Compared to attendees of a typical Protestant church, people who attend megachurches are more likely to be young, single, more educated and wealthier, a new survey reveals.
The majority of megachurch attendees (62 percent) are under the age of 45 whereas less than half (35 percent) of those in a typical congregation fall in the 18-44 age group, according to a megachurch report by Scott Thumma of Hartford Institute for Religion Research and Warren Bird of Leadership Network.
The report – "Not Who You Think They Are: The Real Story of People Who Attend America's Megachurches" – is based on data from a national survey that drew 24,900 responses from 12 carefully selected megachurches across the country. It is claimed to be the largest national representative study of megachurch attendees conducted by any researchers to date.
With more than 5 million people worshipping at megachurches – Protestant churches of 2,000 or more weekly attendees – in a typical week, Thumma and Bird sought to provide a look at who these worshippers are, why they come and why some stay.
"[U]ntil now, very little was known about those who attend these churches,'" the researchers state in their report, released Tuesday.
For comparison, the researchers used findings from the U.S. Congregational Life Study (USCLS), a study of Protestant churches of all sizes that was completed in April 2001.
They found that in addition to drawing more young adults, megachurches tend to bring in more single, unmarried people than a typical church. Nearly a third of megachurch attendees are single compared to just 10 percent of a typical congregation. The vast majority (80 percent) of those in a typical congregation are married or widowed.
Megachurches also tend to draw in a lot more new people compared to the typical church. Over two-thirds (68 percent) of megachurch attendees have been there five years or less while only 40 percent of those in churches of all sizes joined the church recently. Almost half (45 percent) of attendees of a typical church have been there for more than 10 years.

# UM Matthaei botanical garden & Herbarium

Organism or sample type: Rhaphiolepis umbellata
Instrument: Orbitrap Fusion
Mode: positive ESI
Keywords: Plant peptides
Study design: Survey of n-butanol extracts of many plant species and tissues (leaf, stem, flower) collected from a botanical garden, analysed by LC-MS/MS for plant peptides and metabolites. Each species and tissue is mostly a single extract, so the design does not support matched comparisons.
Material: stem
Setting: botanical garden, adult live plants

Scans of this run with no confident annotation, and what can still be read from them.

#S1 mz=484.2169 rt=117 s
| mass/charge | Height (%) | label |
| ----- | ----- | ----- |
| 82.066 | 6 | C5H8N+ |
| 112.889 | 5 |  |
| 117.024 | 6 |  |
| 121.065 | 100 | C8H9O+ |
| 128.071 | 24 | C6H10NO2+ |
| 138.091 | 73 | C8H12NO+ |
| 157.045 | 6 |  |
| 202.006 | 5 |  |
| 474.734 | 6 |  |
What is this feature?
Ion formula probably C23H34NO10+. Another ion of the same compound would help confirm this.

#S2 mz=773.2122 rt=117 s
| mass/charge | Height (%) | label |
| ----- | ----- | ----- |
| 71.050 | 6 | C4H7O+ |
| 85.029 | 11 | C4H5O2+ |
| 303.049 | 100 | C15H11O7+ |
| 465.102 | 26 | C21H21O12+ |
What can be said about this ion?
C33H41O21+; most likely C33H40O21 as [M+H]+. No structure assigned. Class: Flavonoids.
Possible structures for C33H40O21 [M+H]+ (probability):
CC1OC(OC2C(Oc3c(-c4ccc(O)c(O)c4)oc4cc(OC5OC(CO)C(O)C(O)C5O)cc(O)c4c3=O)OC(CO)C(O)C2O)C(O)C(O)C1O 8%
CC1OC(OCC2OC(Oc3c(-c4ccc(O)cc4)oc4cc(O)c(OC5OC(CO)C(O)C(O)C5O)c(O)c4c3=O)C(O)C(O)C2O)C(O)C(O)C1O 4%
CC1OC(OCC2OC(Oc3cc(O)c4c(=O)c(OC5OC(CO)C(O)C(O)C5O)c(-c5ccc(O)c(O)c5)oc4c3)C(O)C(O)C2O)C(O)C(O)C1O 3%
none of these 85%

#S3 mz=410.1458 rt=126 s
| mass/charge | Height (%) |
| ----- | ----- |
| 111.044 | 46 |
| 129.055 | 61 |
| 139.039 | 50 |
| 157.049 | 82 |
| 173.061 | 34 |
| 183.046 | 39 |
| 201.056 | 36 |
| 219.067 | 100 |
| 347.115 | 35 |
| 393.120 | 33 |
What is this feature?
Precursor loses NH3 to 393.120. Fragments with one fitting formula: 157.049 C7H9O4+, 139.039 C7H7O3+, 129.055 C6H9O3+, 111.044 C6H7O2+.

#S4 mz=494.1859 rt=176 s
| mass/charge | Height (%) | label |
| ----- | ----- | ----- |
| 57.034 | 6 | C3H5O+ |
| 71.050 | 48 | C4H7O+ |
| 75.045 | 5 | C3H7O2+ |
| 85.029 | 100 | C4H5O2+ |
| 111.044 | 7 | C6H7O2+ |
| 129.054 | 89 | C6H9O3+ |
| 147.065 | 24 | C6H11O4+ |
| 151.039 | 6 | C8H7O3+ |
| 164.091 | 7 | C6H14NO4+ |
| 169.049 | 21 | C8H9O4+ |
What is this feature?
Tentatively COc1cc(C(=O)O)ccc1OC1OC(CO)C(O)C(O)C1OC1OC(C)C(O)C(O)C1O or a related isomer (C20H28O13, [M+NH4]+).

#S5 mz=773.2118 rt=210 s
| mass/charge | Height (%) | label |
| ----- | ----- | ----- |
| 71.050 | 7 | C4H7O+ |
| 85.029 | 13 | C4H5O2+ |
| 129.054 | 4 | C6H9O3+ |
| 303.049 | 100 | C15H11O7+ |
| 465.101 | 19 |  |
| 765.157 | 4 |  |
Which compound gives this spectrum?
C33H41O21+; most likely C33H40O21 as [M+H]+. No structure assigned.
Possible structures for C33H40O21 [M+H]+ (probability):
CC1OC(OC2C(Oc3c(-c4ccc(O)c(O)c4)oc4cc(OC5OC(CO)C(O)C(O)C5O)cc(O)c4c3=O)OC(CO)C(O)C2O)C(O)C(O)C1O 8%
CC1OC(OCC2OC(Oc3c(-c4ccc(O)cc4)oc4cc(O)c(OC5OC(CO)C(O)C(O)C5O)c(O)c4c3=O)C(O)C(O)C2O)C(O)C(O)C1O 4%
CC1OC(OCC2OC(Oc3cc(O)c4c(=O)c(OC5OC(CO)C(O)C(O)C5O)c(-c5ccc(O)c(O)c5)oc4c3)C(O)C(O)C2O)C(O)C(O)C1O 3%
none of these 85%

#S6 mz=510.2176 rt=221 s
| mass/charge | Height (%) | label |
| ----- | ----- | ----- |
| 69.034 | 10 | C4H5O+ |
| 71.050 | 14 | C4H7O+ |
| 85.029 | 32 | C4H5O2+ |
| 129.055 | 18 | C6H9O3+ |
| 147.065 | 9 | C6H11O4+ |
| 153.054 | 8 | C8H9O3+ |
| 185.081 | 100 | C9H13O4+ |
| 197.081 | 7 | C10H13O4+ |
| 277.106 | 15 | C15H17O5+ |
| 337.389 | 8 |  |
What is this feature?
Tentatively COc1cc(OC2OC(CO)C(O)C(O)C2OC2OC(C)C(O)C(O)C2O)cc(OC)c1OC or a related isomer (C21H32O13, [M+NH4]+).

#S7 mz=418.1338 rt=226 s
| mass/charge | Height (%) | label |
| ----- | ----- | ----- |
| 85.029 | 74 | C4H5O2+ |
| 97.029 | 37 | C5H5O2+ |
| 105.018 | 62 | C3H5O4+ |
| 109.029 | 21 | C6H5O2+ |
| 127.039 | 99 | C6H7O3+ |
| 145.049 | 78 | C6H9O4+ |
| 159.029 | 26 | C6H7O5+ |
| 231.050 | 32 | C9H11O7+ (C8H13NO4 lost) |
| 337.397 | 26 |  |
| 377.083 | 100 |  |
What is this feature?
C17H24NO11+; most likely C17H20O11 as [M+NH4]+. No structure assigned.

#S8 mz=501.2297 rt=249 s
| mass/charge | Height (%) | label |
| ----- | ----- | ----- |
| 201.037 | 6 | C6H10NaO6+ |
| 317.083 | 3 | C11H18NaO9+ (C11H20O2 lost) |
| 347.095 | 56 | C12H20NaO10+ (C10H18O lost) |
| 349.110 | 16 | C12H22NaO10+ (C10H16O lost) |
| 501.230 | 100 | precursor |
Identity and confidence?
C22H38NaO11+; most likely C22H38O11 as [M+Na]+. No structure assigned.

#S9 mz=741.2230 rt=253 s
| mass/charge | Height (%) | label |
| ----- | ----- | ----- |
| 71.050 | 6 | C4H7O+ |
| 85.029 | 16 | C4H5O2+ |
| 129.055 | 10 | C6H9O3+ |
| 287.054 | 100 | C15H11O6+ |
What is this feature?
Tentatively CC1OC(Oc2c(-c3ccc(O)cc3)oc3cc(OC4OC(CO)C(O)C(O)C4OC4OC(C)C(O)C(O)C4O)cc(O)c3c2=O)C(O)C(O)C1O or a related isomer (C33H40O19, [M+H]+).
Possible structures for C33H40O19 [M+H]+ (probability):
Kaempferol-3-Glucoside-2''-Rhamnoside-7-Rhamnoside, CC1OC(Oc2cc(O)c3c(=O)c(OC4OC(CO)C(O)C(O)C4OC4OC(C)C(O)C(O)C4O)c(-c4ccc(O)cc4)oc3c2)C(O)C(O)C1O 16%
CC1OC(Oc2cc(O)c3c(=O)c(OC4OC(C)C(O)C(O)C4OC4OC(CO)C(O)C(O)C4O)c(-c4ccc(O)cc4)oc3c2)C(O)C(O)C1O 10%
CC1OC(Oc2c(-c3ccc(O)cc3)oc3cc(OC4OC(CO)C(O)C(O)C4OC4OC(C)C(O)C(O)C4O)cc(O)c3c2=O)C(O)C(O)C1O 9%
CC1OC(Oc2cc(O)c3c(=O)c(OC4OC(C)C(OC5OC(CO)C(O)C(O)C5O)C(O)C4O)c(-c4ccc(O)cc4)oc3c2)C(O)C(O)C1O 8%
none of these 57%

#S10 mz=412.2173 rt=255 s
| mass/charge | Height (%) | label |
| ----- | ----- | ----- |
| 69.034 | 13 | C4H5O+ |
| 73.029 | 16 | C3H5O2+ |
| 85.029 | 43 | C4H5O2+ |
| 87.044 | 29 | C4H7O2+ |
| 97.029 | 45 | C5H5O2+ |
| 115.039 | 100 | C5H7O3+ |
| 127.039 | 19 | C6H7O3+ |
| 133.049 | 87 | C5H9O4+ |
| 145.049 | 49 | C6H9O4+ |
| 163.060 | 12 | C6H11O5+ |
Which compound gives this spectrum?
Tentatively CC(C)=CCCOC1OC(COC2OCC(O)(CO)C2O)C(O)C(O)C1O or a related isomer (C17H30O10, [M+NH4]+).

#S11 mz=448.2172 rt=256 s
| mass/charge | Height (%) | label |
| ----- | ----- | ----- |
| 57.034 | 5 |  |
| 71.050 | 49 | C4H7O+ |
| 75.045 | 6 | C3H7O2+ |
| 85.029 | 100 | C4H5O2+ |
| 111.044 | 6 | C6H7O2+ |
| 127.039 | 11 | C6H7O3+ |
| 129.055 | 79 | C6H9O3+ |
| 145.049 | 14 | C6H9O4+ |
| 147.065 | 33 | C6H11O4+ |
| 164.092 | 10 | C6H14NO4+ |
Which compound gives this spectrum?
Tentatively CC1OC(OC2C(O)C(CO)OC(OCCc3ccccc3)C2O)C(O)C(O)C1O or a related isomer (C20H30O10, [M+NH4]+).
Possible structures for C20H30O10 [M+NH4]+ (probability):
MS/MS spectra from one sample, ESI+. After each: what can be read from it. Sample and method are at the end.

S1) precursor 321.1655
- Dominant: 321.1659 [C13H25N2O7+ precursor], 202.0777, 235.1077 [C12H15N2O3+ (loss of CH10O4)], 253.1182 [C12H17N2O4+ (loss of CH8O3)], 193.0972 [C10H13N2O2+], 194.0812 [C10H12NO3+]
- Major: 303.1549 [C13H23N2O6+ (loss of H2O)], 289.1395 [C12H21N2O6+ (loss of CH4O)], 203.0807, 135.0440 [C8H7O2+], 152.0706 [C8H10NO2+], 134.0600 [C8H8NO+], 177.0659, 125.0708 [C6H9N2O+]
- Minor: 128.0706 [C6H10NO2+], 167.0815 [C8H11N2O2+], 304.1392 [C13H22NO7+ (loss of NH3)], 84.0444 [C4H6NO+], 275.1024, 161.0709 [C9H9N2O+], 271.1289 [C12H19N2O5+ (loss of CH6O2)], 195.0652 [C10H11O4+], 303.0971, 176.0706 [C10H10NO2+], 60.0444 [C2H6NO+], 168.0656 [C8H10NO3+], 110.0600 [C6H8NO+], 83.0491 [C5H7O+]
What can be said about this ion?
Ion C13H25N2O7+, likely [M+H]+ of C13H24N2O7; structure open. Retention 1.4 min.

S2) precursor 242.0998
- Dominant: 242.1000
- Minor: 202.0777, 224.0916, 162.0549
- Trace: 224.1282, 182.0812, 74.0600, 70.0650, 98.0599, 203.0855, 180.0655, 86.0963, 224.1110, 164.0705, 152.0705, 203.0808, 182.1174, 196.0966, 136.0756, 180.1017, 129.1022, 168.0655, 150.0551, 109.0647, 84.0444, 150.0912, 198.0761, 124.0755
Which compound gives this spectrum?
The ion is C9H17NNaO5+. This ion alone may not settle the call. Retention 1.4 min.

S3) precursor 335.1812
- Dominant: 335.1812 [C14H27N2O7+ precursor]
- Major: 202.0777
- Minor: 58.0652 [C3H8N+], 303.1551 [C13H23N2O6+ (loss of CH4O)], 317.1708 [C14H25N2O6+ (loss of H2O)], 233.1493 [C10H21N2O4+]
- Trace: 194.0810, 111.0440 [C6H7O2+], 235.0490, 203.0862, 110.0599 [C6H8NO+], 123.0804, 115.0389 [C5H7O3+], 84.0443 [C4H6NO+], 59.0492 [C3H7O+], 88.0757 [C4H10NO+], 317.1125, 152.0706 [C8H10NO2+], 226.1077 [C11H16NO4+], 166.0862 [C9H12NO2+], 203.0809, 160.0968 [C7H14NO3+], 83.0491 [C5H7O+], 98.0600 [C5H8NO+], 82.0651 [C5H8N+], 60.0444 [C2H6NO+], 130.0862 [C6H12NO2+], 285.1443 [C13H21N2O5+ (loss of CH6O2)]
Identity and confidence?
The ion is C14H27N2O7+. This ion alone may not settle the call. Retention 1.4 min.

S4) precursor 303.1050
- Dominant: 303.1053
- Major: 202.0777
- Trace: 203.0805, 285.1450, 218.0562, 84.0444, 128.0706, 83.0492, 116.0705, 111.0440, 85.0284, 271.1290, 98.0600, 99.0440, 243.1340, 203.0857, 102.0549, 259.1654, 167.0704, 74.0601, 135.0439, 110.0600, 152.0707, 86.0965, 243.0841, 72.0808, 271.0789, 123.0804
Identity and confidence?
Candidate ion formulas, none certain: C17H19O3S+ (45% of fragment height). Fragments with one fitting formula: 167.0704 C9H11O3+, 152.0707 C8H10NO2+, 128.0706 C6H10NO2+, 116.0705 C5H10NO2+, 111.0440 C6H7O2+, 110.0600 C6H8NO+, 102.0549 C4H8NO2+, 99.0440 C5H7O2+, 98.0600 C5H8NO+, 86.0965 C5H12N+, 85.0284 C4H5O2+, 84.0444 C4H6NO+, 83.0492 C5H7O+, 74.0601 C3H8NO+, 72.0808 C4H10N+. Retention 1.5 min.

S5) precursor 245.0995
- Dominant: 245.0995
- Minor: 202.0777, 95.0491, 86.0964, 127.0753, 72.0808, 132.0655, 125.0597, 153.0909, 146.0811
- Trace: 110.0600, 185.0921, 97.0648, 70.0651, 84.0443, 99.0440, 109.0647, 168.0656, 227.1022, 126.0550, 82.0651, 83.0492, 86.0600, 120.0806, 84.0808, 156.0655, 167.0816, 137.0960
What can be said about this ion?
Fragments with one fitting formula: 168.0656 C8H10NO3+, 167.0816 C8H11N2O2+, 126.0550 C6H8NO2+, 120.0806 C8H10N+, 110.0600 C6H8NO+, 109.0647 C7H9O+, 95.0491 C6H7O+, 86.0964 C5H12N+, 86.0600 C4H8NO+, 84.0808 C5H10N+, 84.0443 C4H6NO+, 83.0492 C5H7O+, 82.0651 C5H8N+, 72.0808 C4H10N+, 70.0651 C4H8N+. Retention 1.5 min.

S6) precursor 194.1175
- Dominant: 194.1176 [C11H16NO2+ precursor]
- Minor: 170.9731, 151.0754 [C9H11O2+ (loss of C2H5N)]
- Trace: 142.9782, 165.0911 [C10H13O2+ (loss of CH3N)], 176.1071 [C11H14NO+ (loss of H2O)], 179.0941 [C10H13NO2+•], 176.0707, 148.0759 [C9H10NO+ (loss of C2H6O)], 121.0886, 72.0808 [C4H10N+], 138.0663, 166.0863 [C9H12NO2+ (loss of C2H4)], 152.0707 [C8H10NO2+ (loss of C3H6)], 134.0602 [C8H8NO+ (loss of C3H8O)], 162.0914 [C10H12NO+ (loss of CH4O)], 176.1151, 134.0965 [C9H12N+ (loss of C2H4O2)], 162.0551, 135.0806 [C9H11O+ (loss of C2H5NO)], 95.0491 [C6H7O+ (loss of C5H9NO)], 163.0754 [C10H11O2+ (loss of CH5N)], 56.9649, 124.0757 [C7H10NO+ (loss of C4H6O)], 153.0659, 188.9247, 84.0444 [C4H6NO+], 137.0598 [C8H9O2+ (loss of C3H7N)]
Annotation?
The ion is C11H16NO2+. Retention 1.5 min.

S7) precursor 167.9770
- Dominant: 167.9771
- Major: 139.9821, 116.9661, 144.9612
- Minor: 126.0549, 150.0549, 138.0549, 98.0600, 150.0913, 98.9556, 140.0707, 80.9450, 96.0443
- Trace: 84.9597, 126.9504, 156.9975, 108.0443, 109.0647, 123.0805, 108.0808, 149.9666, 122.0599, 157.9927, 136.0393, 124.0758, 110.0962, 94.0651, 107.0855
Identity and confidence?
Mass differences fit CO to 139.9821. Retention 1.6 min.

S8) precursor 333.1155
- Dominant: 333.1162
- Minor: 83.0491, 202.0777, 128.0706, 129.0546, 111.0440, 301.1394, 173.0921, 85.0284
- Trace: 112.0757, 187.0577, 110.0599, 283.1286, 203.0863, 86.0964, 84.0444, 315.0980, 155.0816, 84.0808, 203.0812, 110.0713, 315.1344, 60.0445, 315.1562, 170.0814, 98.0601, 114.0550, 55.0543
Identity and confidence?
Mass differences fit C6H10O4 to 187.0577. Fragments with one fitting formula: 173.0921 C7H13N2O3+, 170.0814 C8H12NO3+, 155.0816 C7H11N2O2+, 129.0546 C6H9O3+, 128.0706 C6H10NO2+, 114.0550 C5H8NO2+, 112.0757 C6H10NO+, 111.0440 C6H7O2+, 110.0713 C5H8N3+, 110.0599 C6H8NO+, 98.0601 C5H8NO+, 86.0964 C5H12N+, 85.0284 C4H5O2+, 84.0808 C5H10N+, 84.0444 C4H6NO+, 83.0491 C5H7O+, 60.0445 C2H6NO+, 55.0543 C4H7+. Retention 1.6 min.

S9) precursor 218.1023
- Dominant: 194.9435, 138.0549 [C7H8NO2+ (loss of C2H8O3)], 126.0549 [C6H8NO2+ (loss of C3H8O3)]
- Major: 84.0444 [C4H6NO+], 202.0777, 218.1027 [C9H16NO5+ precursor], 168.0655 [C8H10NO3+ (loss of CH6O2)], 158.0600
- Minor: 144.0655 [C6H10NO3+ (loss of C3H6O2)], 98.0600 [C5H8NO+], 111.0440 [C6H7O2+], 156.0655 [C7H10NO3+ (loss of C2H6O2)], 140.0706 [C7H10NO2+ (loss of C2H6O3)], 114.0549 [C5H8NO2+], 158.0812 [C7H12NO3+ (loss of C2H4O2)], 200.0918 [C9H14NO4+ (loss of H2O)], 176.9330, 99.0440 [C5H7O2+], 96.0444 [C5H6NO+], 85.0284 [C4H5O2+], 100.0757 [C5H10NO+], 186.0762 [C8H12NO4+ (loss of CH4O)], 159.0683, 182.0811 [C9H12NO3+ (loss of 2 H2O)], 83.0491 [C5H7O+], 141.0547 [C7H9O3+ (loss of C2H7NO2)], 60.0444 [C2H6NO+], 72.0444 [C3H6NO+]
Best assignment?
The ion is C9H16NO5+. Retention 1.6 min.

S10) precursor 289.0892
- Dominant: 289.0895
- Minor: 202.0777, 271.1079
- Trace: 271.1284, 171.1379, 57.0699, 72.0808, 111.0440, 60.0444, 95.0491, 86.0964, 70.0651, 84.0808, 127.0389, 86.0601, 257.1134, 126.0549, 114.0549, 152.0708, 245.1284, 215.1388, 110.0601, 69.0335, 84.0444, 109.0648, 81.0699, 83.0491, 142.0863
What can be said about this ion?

Although megachurches have nearly twice as many new attendees, most of the new people are already Christians and came from another church. Seventy-seven percent said they have been long-time committed Christ followers for seven or more years and only 2 percent said they are not a follower. Also, 18 percent had not attended church for a while before coming to the megachurch and just 6 percent said they never went to church previously.
Most megachurch attendees (82 percent) come at the invitation of a friend, family member or co-worker, the study found. Only 19 percent said they saw the church or viewed media about it and came on their own.
Only 16 percent said they viewed the church's website before attending.
Examining what attracts people to megachurches, the survey found that the worship style, senior pastor, and reputation of the church, respectively, were the strongest factors in initial attraction.
Those three items were also most influential in having people stay. The senior pastor, however, proved to be the strongest factor that kept people coming back.
Still, loyalty was found to be an issue among some megachurch attendees.
Three quarters called their megachurch their only church home but 11 percent said they didn't consider it their home church and 12 percent claimed it as home but said they also attended other churches.